Thursday, January 17, 2013

The Promise of Stardust by Priscille Sibley

Oh, boy.  This one is going to be rough.  I think I'll let a coffee mug interview me.  Sound good?  I haven't been interviewed in a while.

WARNING:  I've tried to keep this interview as spoiler-free as possible, but if you want this book to be totally surprising or plan to read The Promise of Stardust right away, I'd advise you to skip down to the bottom line.  Sometimes I screw up and give things away, in spite of good intentions.  This part's probably not a spoiler:

Coffee Mug:  What is The Promise of Stardust about?

Bookfool:  The Promise of Stardust is about a moral dilemma -- to remove from life support or not?  When neurologist Matt Beaulieu is called to the emergency room after his wife Elle has fallen and hit her head, he knows immediately that she is never coming back; she is brain dead.  Elle's mother was obviously in terrible pain, even when comatose, as she lay slowly dying, and Elle has always made it clear to friends and family that she absolutely does not want to be kept alive in a comatose state.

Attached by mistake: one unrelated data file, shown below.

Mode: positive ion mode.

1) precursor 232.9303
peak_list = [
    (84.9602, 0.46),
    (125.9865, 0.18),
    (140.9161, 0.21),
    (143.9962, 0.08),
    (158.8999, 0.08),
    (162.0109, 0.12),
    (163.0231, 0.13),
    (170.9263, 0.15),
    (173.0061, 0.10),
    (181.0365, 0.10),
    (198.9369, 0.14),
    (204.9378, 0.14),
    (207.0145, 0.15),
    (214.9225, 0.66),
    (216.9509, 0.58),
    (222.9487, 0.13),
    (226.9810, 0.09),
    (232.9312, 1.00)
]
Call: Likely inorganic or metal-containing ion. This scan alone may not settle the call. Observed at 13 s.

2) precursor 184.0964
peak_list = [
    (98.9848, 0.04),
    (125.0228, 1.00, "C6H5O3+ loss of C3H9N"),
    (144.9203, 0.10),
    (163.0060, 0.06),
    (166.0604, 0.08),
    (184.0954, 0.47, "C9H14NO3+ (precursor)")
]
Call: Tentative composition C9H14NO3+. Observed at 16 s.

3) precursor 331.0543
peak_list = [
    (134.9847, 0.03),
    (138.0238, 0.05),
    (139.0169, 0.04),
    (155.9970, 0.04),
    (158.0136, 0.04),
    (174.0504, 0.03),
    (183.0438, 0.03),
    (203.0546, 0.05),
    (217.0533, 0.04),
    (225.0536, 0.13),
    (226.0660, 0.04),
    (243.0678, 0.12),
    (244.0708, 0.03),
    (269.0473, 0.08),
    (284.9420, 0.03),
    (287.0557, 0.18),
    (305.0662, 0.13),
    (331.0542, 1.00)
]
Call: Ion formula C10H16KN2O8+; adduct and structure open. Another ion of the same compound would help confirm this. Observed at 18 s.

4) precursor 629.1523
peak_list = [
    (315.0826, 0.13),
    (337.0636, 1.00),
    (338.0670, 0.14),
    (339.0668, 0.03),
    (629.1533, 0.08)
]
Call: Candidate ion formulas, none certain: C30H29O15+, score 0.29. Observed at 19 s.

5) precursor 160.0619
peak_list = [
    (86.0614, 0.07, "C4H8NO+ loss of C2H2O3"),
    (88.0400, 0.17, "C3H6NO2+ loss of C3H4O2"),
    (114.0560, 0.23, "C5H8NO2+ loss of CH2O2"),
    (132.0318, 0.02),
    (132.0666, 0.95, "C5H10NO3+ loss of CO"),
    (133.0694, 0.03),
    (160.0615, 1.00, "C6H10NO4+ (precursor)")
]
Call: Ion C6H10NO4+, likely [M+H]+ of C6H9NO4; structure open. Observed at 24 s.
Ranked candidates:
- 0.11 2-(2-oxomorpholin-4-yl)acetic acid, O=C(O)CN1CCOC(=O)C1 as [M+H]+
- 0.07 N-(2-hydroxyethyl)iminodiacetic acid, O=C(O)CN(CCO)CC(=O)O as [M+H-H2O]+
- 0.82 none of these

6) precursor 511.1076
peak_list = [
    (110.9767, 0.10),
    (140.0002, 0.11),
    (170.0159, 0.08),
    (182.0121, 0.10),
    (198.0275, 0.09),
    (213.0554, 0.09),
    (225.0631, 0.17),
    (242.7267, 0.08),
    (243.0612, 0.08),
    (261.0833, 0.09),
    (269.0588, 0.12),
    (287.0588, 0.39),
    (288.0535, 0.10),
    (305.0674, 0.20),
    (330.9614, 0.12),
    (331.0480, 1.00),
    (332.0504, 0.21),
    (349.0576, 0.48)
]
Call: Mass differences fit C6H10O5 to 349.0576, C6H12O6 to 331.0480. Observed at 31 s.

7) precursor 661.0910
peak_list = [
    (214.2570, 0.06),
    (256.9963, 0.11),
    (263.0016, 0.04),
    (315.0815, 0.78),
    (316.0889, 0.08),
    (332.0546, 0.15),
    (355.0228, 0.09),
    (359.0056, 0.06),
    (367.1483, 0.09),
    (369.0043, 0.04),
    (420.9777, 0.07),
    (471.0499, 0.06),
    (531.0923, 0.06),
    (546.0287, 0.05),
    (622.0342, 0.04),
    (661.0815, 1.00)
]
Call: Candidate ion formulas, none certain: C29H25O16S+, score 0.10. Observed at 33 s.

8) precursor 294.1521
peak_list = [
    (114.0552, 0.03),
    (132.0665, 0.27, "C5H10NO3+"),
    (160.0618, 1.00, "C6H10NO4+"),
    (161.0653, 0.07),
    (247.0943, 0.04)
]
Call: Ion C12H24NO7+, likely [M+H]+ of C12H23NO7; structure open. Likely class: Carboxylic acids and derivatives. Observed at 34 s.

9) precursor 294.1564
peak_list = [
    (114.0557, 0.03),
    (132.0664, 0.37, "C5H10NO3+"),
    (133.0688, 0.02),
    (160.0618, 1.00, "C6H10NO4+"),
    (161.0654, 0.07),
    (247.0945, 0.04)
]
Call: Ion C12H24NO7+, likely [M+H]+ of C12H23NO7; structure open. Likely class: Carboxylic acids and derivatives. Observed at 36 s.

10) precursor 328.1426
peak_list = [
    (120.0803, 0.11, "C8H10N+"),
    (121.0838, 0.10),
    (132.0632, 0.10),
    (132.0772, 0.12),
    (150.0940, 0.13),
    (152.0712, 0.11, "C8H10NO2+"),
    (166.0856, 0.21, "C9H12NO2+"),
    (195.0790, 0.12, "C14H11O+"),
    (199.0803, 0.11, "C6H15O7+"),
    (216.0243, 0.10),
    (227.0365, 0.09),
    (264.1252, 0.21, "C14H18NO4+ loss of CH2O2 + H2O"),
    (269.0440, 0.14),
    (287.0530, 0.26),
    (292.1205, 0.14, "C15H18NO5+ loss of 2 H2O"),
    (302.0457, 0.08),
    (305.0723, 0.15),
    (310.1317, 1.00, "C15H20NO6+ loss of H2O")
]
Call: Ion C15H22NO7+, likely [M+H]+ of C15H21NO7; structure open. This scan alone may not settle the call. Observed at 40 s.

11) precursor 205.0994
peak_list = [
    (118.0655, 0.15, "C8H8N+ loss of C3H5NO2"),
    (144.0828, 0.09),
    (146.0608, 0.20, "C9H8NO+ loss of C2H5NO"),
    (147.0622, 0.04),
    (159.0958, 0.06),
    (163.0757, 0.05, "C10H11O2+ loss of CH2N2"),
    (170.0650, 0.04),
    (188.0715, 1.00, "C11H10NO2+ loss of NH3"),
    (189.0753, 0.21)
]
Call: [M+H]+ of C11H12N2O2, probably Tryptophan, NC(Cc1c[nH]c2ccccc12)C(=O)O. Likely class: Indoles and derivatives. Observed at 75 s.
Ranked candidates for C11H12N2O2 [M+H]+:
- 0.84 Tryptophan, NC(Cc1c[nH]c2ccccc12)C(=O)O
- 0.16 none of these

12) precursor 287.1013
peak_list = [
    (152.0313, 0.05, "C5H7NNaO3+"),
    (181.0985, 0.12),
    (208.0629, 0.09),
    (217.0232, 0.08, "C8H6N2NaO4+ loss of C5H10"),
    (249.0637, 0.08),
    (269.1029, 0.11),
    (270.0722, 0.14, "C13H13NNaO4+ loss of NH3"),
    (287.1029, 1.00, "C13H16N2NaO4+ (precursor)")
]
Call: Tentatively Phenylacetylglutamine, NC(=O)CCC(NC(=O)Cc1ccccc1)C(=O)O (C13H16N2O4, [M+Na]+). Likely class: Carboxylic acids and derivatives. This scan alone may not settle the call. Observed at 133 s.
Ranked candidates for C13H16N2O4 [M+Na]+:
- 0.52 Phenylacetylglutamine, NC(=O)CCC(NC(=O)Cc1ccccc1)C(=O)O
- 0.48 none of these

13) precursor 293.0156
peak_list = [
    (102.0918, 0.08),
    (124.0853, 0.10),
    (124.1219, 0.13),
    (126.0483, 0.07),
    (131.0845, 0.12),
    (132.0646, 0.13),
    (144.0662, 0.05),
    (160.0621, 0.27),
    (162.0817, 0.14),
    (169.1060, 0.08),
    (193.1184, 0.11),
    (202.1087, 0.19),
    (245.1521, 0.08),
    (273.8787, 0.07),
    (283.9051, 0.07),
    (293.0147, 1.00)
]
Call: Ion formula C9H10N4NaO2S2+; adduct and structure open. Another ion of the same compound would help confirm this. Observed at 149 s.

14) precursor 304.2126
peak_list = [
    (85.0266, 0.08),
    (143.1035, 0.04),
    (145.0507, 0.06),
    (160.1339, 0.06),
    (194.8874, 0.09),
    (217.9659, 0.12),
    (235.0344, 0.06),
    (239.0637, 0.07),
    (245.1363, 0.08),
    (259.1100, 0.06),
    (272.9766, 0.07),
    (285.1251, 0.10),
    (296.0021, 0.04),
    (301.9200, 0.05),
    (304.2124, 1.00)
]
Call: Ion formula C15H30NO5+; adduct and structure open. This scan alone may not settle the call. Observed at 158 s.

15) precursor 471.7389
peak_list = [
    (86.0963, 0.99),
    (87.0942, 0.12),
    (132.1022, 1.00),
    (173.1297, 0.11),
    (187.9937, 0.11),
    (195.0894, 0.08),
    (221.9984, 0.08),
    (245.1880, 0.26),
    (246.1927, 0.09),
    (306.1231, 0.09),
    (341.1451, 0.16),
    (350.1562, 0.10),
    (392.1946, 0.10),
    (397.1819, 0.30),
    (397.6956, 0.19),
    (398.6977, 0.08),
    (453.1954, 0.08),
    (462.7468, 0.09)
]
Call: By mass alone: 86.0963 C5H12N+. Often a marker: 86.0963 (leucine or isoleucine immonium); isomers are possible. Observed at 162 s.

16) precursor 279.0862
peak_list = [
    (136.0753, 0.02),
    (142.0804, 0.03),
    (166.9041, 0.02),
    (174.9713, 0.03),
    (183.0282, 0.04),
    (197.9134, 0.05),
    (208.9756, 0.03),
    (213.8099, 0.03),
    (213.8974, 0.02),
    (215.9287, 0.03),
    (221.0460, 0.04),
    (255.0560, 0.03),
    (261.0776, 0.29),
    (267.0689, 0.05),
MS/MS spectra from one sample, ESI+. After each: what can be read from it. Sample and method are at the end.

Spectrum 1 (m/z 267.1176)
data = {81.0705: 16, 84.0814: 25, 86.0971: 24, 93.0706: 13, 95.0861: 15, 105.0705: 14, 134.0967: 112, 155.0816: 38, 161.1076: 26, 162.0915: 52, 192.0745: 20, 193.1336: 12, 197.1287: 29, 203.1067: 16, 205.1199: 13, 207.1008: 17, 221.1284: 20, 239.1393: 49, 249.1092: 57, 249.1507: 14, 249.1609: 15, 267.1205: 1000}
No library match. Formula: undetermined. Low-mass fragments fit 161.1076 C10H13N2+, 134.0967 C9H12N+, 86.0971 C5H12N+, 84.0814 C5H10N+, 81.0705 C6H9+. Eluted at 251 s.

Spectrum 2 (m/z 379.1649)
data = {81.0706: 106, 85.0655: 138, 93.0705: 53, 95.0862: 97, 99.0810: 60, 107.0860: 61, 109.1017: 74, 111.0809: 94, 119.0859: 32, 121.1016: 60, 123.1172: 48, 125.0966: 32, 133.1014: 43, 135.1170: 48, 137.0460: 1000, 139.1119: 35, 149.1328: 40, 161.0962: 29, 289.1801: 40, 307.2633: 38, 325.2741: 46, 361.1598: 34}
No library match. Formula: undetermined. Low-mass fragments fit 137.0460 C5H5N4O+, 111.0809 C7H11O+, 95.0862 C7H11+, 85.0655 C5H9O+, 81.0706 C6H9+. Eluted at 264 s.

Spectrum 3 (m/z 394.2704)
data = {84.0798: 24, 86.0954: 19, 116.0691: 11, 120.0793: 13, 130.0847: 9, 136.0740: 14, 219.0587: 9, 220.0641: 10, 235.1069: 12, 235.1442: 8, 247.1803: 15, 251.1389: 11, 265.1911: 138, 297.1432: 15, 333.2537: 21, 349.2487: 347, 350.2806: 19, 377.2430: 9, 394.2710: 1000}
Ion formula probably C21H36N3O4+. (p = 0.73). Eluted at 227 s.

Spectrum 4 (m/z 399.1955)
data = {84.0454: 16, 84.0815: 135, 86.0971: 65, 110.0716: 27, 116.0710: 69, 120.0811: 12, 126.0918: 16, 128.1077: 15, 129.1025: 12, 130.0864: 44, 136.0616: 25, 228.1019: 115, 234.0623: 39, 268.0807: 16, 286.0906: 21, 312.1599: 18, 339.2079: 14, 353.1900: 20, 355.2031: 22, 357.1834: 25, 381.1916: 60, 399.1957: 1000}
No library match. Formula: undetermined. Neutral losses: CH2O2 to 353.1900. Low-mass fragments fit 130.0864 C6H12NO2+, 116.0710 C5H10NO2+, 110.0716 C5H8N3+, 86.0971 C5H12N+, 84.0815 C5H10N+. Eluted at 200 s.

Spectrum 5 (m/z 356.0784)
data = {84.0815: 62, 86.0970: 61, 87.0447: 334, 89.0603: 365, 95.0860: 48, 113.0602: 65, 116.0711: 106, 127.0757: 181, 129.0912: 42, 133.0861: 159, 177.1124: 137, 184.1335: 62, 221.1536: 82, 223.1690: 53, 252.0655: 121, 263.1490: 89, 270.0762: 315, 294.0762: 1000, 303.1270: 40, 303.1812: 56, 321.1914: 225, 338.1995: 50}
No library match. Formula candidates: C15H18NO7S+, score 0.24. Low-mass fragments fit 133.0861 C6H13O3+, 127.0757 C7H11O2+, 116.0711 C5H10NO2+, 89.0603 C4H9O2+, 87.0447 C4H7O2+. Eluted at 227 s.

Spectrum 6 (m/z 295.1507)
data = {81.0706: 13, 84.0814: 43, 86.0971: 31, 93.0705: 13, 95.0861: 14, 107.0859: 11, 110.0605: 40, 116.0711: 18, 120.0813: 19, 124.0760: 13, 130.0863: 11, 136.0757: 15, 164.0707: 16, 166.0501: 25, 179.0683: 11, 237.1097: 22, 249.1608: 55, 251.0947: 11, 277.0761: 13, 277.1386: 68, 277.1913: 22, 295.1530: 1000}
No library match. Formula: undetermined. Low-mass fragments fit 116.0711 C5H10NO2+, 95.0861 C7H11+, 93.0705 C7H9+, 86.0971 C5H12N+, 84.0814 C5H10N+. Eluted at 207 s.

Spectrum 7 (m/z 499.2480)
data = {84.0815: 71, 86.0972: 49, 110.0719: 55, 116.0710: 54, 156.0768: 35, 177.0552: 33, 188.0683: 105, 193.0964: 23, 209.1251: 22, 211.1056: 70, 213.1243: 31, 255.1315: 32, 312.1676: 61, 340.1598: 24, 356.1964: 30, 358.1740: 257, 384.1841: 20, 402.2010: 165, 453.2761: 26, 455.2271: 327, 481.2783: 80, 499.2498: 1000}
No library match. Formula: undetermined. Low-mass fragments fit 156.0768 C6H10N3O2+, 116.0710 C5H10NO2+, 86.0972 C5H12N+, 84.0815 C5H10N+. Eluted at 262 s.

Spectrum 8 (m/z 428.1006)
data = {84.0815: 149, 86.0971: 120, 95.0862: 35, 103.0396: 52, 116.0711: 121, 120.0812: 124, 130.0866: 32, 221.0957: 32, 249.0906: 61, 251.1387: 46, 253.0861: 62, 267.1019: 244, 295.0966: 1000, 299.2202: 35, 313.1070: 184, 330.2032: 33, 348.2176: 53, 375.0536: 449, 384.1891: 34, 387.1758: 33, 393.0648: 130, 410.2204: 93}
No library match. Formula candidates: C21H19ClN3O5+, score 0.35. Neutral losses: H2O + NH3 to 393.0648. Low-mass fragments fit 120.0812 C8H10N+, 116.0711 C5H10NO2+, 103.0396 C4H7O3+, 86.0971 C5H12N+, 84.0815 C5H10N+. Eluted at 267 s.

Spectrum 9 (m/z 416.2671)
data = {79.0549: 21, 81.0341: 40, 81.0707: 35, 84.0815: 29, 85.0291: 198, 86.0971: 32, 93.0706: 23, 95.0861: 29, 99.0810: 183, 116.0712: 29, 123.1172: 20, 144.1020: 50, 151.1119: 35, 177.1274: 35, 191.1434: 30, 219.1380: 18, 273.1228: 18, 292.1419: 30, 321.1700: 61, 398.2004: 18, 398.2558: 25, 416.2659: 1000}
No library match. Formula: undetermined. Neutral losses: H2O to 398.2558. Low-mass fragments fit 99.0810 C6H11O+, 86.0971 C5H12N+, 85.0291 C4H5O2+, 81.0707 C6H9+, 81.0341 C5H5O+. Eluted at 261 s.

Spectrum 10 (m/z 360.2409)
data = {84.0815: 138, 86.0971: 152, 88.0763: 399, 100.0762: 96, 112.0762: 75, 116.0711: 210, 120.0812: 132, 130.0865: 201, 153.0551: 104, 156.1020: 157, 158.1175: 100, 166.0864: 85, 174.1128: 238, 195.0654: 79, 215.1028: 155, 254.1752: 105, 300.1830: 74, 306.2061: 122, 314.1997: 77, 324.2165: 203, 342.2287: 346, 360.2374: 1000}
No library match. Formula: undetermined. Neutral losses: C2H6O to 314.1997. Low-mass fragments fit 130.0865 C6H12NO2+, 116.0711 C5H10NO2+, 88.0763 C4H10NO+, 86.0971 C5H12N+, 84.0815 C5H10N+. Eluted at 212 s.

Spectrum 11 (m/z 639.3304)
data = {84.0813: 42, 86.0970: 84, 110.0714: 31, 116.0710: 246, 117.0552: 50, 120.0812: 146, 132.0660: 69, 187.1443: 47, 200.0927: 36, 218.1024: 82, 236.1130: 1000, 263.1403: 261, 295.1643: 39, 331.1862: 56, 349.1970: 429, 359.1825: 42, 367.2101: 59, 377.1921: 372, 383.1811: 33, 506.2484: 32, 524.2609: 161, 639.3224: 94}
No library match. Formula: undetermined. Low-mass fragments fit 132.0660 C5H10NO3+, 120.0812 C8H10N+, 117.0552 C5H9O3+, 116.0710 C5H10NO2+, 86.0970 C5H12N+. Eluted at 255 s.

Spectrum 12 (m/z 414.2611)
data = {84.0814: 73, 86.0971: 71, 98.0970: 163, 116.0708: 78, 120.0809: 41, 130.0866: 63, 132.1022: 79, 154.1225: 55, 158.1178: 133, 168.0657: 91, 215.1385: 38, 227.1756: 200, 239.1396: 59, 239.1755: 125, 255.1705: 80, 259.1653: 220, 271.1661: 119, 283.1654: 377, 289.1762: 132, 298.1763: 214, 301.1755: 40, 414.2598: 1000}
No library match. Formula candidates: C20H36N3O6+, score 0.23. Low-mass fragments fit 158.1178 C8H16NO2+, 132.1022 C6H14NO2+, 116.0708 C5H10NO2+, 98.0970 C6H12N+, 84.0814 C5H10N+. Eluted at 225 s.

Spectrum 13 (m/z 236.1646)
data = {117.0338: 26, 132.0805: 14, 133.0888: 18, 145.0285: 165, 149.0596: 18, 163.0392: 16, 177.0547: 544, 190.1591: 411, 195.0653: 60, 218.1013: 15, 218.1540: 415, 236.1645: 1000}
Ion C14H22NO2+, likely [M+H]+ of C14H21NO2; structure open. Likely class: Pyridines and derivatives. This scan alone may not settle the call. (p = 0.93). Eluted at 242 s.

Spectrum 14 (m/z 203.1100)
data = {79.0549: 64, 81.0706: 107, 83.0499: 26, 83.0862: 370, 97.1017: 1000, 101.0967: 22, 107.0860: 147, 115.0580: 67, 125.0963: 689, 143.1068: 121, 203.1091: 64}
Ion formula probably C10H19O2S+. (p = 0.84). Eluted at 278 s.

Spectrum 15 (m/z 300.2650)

BUT . . . Here's where it starts to get potentially spoilery.  Skip this bit if you're nervous that I'll say something I shouldn't!  I'll let you know when it's safe to come out from under the table.

CM:  Why does Matt choose to leave Elle on life support?  What's the dilemma?

BF:  Elle is pregnant; without pregnancy, there would be no question about how to proceed. Matt understands his wife's instructions but knowing, as a neurologist, that she is brain dead and can feel no pain, he feels that she would want to be kept alive to give her unborn child a chance.  She's had numerous miscarriages and one stillbirth.  The chances that her body will continue to function till delivery are stacked against the baby's survival.  And, yet, Elle desperately wanted a baby, so Matt believes it's important to attempt to keep her alive long enough to deliver.

CM:  So . . . okay.  Matt is the husband.  What's the problem?